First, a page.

Traveller stories: painting Pysanka eggs in Ukraine
To really get to know a country you need to meet its people. The tuk tuk driver who takes you to your destination, the bartender who shares his local tips, or the babushka who sells sweets on a Moscow street corner. You will come across so many wonderful local characters, like this very talented young woman in Kolomiya…
On Intrepid’s tours of Ukraine we have a hidden highlight for lovers of local art. You’ve probably heard of Faberzhe eggs, made more than 100 years ago by famous jewellery master Karl Faberzhe (known to many as Febergé). Well, the Slavic tradition of egg painting is still alive today, albeit in a more modest form than the richly decorated and priceless Faberzhe eggs. Fortunately the skills have been passed down through generations and if you know where to look you can find these fine artists in unexpected places.
Painted eggs can be admired amongst the other masterpieces of the Hermitage Museum in St Petersburg and in Moscow Faberzhe eggs are on display in the Kremlin. But more intriguing is being in Kolomiya, a charming small town in Ukraine, where you can enjoy a fine egg painting lesson from a talented young local artist.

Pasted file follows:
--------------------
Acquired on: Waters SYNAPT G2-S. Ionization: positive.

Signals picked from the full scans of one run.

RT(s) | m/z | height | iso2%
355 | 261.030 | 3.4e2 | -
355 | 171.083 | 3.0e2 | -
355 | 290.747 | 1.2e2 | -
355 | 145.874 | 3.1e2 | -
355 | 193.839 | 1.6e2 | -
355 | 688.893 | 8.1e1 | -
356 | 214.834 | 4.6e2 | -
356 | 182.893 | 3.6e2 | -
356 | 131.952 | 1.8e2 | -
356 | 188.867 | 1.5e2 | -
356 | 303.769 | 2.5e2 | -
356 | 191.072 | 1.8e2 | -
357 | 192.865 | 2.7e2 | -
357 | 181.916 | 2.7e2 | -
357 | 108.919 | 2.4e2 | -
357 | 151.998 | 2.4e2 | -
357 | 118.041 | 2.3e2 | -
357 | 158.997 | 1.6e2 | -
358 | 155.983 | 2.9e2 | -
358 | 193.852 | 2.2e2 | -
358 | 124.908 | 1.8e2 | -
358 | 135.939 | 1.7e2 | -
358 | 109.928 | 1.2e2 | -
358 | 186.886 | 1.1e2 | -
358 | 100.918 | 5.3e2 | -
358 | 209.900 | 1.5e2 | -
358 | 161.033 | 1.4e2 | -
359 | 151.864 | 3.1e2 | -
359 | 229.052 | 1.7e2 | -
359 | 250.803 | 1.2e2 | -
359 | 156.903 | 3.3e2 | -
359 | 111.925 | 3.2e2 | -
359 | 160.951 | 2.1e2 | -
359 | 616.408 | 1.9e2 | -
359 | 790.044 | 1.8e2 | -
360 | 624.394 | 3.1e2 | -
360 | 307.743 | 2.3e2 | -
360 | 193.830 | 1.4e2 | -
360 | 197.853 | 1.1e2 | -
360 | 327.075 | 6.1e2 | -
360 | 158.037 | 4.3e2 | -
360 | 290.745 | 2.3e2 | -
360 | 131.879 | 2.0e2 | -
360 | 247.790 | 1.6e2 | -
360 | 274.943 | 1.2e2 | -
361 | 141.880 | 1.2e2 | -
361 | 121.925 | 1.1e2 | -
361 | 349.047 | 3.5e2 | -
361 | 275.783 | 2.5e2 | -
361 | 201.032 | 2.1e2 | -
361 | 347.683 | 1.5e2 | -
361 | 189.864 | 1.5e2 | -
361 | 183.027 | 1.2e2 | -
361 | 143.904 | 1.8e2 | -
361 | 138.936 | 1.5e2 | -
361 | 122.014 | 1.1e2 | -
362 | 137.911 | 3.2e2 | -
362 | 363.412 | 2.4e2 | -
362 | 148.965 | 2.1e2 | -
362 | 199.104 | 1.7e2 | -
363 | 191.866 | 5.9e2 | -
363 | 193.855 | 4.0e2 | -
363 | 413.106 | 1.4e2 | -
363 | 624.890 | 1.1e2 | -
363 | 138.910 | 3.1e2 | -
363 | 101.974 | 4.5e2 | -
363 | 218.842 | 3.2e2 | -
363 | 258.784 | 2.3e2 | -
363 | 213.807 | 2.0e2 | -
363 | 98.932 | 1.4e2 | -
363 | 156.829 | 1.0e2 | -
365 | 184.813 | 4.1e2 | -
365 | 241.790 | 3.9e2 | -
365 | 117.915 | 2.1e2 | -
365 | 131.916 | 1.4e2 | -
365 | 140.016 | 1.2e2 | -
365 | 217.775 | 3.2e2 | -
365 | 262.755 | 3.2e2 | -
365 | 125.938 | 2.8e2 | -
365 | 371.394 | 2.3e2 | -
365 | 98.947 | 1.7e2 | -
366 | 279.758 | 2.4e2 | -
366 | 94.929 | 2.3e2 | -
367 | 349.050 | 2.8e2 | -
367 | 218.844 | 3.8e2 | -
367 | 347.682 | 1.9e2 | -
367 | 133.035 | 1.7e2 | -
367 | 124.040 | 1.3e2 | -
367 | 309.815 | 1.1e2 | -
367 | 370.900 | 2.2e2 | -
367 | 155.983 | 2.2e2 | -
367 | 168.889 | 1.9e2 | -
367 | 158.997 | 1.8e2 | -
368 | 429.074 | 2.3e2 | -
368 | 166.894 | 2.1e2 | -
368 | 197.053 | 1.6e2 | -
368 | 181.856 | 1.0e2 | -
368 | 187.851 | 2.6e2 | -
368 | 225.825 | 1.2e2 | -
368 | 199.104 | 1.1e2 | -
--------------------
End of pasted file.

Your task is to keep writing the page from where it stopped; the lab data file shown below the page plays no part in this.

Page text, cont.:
Julia has just started studying art in Warsaw, Poland. She already has 4 years of practice in egg painting and was taught this traditional technique by her mother. Julia works in the oldest and most difficult method of wax painting.
To start the procedure you need a normal rough egg and special painting pen, that consists of a wooden stick with a tiny nail at the end. You also need the device to heat the wax, which is this case is a little can with wax, sitting atop a lamp on the wooden desk.
You take an egg in one hand, pen in the other, then dip the pen in wax and draw whatever you wish to stay white when you’re finished.
Next step, you plunge the egg into the coloured liquid. Then you paint with the wax again. This time the surface covered with wax will stay the colour you just used. This stage is repeated as you continue your design. Normally four colours are applied and after the egg is dried you can remove the wax layers.
At the end our session we all admired our results. They were better than expected, but Julia’s egg was astonishing! As novices we had our challenges, such as the wax drying before completing the pattern or trying to paint on a curved surface, but it was great to be able to give it a go and appreciate the art form. This is the type of thing you could try at home, but taking part in the egg painting lesson gave us a memorable insight into age-old Ukraine traditions and it was wonderful to spend time with Julia and learn more about growing up in Kolomiya.”
Want to give egg painting a try? Check out our small group adventures in Ukraine.
Feature image c/o 19th, Flickr